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Understanding the Risk Factors for Breast Cancer

Posted by David Ghiorso, CPA, October 12, 2021

October is Breast Cancer Awareness month, a time to remind every woman of the importance of early screenings and diagnosis. Yes, every woman should seek regular preventive care and screenings for breast cancer; however, some are more susceptible than others. You should learn your own risk factors and talk to your doctor about how to detect breast cancer early, while it is more easily treatable.

If any of these circumstances apply to you, you might face increased odds of developing breast cancer as some point during your lifetime:

    • You regularly drink alcohol; two or more drinks per day raises your risk of cancer by 20 percent
    • You smoke cigarettes
    • You are overweight or obese
    • You live a sedentary lifestyle (no or very little exercise)
    • You never had children, or had your first child past age 30
    • You’ve never breastfed
    • You’ve used hormonal birth control in the past
    • You’ve used hormone therapy past menopause, especially for an extended period
    • You have breast implants, which have been linked to one rare form of breast cancer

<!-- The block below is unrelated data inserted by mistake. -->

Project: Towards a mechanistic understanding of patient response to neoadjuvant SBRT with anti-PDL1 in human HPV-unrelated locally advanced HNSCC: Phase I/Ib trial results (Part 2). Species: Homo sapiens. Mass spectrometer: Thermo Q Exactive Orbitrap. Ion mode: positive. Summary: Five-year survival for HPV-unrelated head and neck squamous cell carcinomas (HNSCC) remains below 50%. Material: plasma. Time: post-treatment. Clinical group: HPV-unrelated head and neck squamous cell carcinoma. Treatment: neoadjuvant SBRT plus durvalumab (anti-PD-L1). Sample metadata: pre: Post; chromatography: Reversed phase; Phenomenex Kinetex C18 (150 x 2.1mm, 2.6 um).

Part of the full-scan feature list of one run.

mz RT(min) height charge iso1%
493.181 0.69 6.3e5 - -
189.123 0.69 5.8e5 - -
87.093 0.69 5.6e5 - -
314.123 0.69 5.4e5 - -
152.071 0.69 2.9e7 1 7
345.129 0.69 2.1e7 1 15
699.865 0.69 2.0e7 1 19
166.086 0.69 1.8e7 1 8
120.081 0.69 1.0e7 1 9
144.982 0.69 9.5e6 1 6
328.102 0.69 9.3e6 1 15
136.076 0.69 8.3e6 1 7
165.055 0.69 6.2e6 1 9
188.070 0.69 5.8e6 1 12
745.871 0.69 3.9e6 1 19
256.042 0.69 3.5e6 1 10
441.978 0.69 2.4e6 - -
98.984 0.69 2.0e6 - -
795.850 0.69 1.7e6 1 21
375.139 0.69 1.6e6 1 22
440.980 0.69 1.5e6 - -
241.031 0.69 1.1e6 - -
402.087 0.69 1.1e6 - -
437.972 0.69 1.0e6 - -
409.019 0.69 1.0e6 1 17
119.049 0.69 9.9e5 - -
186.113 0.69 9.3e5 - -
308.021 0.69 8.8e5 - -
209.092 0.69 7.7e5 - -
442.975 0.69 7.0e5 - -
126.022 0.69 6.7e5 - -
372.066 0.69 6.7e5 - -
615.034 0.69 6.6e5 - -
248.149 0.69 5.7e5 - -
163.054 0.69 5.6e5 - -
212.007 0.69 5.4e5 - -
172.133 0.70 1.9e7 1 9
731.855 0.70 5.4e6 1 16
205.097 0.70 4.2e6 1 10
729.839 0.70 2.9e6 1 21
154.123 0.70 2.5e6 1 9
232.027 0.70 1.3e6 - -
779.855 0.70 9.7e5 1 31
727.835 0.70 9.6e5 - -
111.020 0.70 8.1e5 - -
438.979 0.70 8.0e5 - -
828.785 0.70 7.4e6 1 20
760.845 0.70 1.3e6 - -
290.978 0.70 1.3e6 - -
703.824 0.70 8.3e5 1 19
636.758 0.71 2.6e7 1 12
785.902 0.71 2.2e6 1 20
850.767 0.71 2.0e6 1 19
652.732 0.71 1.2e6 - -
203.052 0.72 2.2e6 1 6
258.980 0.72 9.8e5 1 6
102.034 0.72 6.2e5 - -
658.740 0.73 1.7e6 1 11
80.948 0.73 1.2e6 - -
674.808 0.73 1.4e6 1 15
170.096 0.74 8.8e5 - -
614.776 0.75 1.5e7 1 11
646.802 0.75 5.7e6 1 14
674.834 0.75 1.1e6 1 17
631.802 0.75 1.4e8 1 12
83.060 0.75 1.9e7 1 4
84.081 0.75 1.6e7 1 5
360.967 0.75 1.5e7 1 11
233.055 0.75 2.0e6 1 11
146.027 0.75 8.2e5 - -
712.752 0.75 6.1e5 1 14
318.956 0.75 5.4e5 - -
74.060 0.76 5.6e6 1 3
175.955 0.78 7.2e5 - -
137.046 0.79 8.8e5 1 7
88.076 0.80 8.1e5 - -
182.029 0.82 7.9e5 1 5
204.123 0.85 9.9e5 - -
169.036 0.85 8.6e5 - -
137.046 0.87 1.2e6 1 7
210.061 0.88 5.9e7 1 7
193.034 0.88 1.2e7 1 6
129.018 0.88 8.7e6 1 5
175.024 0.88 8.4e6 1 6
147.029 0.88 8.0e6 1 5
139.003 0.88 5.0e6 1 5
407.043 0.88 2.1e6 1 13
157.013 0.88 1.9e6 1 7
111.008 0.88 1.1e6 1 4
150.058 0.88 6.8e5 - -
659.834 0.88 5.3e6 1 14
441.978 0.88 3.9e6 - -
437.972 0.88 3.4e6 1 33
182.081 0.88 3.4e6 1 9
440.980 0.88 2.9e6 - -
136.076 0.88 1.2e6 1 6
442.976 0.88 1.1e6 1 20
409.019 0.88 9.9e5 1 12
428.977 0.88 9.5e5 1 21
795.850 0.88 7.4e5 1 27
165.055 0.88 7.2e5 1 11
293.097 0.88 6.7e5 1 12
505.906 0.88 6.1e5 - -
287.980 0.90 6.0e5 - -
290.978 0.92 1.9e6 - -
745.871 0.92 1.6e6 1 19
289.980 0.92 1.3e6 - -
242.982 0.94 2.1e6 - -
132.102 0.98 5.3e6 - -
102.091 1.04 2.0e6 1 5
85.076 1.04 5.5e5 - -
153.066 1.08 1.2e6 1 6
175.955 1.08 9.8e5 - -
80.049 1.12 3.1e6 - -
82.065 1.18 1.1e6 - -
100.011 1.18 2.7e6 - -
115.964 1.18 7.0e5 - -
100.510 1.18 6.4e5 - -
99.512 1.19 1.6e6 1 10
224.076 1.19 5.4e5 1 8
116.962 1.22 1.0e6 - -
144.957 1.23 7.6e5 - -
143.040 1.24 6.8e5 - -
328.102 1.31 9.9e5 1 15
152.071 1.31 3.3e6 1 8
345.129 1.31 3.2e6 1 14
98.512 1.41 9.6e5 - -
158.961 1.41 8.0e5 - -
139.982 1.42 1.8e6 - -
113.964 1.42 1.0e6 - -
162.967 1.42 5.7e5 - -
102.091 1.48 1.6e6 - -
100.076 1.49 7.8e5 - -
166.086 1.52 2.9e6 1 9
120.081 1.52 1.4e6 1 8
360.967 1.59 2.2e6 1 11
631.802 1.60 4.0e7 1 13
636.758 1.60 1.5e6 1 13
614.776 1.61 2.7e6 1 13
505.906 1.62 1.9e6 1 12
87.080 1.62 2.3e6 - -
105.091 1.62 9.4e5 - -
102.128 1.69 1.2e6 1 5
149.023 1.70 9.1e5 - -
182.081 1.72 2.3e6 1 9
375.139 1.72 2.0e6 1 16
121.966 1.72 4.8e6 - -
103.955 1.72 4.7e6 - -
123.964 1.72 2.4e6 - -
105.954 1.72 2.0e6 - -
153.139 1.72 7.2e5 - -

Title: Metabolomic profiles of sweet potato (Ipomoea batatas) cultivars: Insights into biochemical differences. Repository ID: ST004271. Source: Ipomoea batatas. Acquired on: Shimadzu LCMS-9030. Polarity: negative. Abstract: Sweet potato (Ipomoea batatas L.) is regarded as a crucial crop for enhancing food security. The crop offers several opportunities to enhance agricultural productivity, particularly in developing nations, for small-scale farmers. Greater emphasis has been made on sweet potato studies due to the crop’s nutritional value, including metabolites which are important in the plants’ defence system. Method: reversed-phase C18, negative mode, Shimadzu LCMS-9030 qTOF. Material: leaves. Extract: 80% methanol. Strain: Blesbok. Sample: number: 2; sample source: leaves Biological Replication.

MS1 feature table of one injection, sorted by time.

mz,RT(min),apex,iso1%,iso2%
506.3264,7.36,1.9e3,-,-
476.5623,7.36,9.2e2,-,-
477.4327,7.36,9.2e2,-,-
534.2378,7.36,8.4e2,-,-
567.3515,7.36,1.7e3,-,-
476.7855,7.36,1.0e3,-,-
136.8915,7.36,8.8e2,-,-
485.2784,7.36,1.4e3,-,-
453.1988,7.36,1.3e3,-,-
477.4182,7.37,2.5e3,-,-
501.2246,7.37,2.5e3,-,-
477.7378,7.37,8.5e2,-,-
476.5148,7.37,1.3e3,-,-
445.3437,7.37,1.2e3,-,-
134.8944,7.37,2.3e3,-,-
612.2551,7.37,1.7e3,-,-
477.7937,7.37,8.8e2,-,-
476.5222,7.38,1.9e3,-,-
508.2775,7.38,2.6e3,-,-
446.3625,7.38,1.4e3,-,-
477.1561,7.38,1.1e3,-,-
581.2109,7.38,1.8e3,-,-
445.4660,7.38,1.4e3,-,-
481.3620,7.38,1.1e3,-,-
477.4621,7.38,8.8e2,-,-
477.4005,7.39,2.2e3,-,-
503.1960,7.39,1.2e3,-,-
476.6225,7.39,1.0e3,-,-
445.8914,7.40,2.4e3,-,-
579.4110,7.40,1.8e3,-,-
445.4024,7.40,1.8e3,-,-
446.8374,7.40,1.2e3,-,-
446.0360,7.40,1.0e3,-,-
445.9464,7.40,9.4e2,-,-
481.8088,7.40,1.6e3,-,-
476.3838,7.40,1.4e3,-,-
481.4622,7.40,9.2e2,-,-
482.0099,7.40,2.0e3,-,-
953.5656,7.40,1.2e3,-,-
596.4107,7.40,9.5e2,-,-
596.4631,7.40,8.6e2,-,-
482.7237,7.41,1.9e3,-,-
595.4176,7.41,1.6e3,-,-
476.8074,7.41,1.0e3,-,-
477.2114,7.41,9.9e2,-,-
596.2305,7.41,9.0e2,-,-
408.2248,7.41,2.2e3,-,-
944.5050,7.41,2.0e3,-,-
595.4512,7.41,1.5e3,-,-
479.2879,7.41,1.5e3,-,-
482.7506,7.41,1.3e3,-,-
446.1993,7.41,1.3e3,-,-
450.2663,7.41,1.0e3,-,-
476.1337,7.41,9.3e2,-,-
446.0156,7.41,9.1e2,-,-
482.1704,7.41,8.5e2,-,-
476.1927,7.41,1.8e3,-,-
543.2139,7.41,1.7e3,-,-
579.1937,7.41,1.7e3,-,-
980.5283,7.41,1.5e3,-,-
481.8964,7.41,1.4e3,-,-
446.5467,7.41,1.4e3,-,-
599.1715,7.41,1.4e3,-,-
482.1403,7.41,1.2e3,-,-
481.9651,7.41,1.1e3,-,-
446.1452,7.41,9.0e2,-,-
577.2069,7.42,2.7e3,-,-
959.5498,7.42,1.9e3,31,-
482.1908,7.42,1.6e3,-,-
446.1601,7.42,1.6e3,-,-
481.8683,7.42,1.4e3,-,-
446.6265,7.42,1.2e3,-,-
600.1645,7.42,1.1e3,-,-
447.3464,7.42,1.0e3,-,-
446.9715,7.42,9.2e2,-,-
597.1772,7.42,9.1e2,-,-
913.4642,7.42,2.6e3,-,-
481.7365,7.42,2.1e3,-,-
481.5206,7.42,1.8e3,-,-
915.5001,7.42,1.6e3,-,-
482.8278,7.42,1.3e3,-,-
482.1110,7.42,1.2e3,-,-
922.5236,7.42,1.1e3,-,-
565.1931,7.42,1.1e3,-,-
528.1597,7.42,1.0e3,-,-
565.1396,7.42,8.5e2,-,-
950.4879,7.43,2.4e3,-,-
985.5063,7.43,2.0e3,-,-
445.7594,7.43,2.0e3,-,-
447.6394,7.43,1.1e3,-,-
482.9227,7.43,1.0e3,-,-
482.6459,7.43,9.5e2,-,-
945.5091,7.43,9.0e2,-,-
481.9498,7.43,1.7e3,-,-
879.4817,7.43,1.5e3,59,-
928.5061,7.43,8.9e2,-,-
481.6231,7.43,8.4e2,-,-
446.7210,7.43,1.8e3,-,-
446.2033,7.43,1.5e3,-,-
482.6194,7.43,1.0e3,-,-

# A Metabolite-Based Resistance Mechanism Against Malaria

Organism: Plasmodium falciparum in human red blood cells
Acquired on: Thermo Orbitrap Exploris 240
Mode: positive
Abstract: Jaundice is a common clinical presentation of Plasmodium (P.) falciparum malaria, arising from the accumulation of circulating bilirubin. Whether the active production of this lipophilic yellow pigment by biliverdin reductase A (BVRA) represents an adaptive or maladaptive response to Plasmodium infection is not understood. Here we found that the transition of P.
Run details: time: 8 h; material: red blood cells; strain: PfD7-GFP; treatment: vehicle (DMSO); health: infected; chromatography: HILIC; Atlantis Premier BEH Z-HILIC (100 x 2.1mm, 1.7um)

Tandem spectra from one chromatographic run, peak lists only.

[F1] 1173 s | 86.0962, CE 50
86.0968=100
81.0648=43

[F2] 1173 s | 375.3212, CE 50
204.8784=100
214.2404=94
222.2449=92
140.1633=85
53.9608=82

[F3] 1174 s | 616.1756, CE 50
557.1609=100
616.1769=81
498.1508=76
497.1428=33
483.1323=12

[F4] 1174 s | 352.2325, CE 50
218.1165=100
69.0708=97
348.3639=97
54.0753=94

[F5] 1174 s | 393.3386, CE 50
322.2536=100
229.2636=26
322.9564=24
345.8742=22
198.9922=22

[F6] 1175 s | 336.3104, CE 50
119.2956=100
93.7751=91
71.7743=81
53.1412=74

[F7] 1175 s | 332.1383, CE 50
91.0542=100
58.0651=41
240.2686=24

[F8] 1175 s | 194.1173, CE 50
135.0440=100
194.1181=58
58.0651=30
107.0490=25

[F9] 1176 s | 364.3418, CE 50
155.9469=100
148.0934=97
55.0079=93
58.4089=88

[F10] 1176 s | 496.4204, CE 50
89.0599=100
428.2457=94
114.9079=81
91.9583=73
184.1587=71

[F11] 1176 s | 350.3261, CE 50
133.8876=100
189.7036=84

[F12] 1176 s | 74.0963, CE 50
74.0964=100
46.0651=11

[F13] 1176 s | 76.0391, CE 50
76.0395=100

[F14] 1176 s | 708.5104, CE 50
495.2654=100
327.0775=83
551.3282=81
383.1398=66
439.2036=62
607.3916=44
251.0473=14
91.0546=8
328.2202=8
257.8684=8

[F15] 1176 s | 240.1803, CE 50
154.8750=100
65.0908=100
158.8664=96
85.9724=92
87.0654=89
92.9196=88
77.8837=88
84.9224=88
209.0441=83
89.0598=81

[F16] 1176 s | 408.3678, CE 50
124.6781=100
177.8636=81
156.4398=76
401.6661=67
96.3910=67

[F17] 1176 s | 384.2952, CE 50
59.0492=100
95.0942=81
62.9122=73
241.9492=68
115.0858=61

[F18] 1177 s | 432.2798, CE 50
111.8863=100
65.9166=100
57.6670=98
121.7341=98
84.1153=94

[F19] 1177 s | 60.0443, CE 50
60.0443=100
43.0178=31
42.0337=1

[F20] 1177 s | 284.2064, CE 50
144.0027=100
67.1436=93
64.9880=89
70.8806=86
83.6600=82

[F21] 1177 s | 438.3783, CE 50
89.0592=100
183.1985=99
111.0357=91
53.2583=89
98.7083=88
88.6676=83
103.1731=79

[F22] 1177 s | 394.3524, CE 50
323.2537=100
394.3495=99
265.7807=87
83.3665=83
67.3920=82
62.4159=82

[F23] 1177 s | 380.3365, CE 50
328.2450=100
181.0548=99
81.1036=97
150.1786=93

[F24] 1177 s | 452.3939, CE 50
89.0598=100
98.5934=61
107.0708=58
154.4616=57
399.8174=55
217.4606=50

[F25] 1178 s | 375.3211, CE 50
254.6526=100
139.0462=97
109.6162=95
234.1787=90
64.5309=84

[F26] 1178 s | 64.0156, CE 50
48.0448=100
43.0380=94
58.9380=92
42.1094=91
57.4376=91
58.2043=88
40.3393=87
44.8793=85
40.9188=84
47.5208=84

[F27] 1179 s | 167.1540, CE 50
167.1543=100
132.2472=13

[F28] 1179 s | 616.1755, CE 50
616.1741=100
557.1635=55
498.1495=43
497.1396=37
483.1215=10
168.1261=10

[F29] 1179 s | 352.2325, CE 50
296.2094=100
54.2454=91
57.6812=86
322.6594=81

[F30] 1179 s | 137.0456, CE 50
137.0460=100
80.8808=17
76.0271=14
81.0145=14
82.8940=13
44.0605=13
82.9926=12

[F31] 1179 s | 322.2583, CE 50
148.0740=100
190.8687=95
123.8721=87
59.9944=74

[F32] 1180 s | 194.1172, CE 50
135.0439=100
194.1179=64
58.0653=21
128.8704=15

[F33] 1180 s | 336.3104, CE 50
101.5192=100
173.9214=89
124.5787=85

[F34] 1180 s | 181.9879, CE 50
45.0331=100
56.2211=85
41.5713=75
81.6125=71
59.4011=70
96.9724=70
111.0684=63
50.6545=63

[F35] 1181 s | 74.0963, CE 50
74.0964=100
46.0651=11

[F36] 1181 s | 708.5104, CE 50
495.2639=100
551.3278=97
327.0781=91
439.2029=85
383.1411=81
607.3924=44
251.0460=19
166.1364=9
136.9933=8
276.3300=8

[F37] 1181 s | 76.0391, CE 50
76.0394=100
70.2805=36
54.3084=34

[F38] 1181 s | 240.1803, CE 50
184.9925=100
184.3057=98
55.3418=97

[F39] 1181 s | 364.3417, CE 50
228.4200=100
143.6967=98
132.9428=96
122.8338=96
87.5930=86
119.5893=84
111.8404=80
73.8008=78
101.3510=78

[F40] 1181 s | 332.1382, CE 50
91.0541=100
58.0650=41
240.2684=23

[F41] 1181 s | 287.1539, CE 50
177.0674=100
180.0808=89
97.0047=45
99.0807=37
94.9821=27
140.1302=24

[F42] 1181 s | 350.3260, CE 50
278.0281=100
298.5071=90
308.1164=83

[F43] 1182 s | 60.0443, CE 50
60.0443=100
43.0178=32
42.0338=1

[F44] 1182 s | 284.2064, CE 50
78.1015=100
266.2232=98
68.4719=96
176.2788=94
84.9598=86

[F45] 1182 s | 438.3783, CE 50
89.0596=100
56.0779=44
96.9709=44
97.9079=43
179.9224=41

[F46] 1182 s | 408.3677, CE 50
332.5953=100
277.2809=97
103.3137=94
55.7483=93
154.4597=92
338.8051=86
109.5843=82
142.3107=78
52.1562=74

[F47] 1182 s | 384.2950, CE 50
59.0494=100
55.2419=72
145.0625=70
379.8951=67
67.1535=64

• You have a family history of breast cancer
    • You have dense breast tissue
    • You’ve previously had other health conditions associated with your breasts
    • You’re on the taller side (although we don’t know why this raises risk)
    • You started your periods before age 12
    • You went through menopause after age 55
    • You’ve previously experienced radiation to the chest, for another condition
    • You were previously exposed to diethylstilbestrol (DES)
    • You’re over age 55

Some of these risk factors are only slight, or are unclearly defined by research, so there is no need to panic if one or more applies to you. Indeed, almost every woman can identify with at least one item on the list above. But if you have several risk factors, talk with your doctor about preventive screenings and steps that you can take to reduce your risk of breast cancer.

Genetic testing can help to determine if you carry certain genes that are associated with increased risk of breast cancer. While there’s nothing you can do to change your genetic makeup, being aware of this risk can help you to make other decisions around your healthcare and lifestyle.

And finally, learn how to perform breast self-exams at home. These exams can be the best way to detect very early signs of breast cancer and bring them to your doctor’s attention.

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